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December 12, 2011

An elegant 'Messiah' from Handel Choir of Baltimore

Please excuse the sacrilege, but I do not feel the need to hear 'Messiah' every single season. It's just one of those masterworks that I can cherish deeply without yearly exposure.

That said, I know we are fortunate to have some fine annual presentations of the oratorio in our area.

For visceral excitement, it's hard to beat the one that Ed Polochick conducts for the BSO. He takes some of the fastest tempos in the West and can coax some of the most sensitive and colorful nuances out of a chorus. He typically has fine soloists as well.

But this year, I decided on the Handel Choir of Baltimore, which delivered an admirable (and abridged) account of "Messiah" Saturday night at St. Ignatius Church -- the 77th year this organization has presented the oratorio, an impressive track record.

As I have noted before, Melinda O'Neal has ...

honed this ensemble over the past seven years or so. It's flexible and responsive, capable of producing a warm, cohesive sound, which it did on this occasion.  

At either end of the dynamic range, however, I felt a little cheated. I would have welcomed a more delicate pianissimo, a more shattering fortissimo. Even at their loudest, the choristers were easily outgunned by the enthusiastic timpanist. I think this music can handle (so to speak) greater contrasts.

O'Neal paced the score in rather courtly fashion, nothing too fast or too slow -- not that there's anything wrong with that. The performance exuded an air of elegance and intimacy, a feeling aided by the subtle timbre of the fine period instrument orchestra. The orchestra's gentle phrasing of the "Pifa" was an especially telling moment.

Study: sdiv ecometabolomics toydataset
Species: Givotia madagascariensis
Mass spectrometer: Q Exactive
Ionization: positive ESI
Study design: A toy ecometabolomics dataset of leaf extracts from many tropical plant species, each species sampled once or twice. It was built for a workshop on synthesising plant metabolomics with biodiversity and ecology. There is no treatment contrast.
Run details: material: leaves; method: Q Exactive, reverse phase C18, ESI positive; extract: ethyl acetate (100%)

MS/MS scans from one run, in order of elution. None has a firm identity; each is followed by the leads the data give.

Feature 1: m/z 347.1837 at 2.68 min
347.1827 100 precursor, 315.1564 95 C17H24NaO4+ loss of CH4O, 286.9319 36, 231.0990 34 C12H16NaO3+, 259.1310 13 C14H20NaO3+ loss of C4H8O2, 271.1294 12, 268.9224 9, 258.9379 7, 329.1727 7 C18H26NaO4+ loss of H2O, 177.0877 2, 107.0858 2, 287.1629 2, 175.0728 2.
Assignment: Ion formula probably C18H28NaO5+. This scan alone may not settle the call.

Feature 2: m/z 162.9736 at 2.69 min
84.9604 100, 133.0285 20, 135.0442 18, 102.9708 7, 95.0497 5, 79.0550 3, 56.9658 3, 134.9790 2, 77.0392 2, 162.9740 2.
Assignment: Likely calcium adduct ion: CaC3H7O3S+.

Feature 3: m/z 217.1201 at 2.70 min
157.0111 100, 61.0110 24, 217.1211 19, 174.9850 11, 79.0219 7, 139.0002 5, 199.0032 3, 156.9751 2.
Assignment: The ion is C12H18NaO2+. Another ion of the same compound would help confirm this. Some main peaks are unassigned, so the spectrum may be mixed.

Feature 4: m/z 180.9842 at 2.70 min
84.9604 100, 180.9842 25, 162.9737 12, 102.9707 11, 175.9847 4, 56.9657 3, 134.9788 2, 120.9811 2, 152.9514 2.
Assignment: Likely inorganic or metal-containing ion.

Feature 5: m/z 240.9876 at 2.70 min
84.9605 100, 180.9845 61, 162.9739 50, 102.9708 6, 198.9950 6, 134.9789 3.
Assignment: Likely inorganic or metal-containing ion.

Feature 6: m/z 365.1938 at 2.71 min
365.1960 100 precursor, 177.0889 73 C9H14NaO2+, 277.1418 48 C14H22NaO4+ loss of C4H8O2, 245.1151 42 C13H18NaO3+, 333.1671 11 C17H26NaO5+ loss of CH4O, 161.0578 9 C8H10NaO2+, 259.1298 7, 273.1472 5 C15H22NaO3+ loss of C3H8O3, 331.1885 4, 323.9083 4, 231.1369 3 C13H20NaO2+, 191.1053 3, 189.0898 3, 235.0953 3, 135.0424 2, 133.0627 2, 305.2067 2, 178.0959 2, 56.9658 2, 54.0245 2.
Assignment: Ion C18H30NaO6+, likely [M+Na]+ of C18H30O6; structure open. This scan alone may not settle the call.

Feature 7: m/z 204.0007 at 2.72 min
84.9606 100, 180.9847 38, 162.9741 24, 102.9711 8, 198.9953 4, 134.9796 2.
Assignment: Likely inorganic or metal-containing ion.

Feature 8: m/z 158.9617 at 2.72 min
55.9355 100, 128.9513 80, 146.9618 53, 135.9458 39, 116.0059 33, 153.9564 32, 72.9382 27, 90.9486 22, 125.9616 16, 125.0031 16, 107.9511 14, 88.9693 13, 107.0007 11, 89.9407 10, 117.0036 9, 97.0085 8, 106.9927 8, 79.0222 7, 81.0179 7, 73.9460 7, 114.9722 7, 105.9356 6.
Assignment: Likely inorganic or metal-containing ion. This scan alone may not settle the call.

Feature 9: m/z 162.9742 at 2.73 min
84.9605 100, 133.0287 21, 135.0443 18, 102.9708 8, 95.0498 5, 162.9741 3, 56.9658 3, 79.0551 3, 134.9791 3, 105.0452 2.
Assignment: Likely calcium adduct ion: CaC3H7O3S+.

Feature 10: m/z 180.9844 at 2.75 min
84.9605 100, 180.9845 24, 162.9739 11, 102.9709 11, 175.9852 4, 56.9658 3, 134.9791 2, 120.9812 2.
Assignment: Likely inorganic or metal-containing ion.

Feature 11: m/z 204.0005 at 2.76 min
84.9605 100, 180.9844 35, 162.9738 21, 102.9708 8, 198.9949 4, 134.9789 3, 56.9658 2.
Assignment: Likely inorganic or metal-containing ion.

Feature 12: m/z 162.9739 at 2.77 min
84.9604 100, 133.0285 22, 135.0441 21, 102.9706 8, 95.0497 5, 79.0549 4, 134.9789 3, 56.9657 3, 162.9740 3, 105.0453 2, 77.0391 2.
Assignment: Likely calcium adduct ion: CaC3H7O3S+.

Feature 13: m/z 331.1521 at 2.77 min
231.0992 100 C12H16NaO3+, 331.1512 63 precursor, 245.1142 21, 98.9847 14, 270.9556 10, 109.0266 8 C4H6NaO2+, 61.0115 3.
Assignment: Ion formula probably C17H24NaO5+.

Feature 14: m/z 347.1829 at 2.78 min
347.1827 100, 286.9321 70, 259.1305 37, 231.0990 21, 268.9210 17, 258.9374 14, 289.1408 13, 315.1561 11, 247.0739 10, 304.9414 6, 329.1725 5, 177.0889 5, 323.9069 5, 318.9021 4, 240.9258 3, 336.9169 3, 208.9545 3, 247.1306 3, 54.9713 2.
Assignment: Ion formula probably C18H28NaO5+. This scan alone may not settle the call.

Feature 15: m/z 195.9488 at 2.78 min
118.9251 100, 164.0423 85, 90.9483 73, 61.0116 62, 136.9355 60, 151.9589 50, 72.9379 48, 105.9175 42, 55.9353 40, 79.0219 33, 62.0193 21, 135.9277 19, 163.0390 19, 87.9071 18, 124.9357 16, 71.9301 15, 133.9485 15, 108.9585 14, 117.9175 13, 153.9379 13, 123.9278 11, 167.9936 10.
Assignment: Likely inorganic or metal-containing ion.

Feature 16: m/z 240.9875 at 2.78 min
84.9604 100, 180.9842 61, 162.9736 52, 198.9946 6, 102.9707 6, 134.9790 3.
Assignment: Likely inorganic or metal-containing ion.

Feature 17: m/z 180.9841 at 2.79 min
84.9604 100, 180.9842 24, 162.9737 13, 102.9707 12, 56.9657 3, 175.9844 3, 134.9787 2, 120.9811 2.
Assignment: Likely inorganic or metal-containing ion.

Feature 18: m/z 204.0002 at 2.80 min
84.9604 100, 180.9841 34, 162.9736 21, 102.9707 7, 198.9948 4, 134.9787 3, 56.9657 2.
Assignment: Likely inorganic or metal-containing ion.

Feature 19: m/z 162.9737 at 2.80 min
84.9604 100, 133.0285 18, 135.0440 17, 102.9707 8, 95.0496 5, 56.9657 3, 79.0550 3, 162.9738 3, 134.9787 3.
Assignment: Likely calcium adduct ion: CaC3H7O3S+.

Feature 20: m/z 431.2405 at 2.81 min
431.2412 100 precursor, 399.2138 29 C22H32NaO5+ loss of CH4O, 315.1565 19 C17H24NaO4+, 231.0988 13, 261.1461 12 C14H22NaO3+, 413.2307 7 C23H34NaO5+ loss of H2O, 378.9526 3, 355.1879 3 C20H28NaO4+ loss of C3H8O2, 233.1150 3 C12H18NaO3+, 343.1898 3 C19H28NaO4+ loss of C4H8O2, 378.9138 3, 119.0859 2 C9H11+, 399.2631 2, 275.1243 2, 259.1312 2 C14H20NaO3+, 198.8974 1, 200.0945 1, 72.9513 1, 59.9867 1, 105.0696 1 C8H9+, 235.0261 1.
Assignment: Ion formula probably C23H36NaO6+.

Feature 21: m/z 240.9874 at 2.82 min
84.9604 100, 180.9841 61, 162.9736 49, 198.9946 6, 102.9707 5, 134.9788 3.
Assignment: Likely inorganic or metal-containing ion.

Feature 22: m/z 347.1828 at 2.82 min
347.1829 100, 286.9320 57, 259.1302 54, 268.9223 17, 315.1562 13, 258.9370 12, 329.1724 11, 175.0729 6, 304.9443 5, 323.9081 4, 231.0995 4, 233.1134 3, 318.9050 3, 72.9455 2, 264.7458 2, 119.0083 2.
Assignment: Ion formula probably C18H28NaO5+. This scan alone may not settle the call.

Soprano Teresa Wakim offered a pearly tone and vivid ornamentation. Tenor Matthew Anderson used his beautifully rounded, supple voice to make each phrase speak eloquently.

I found the timbre of countertenor Charles Humphries a bit edgy, but his singing had a good deal of communicative weight. Timothy LeFebvre's mellow baritone and technical finesse rounded out the solo quartet admirably.

Posted by Tim Smith at 1:36 PM | | Comments (0)
Categories: Clef Notes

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About Tim Smith
Born and raised in Washington, D.C., I couldn't help but develop a keen interest in politics, but music, theater and visual art also proved great attractions. Music became my main focus after high school. I thought about being a cocktail pianist, but I hated taking requests, so I studied music history instead, earning a B.A. in that field from Eisenhower College (Seneca Falls, N.Y.) and an M.A. from Occidental College (Los Angeles). I then landed in journalism. After freelancing for the Washington Post and others, I was classical music critic for the Sun-Sentinel in South Florida, where I also contributed to NPR. I've written for the New York Times, BBC Music Magazine and other publications, and I'm a longtime contributor to Opera News. My book, The NPR Curious Listener's Guide to Classical Music (Perigee, 2002), can be found on the most discerning remainder racks.

I joined the Baltimore Sun as classical music critic in 2000 and, in 2009, also became theater critic, giving me the opportunity to annoy a whole new audience. In 2010, my original Clef Notes blog expanded to encompass a theatrical component -- how could I resist calling it Drama Queens? I hope you'll find both sides of this blog coin worth exploring and reacting to; your own comments are always welcome and valued (well, most of them, at least).

Think of this as your open-all-hours, cyber green room, where there's always a performer or performance to discuss, some news to digest, or maybe just a little good gossip to share.
Note: Tim Smith now writes about the fine arts at This blog will be kept in place as an archive for an indefinite period. Please visit the new location to get the latest Mid-Atlantic arts coverage.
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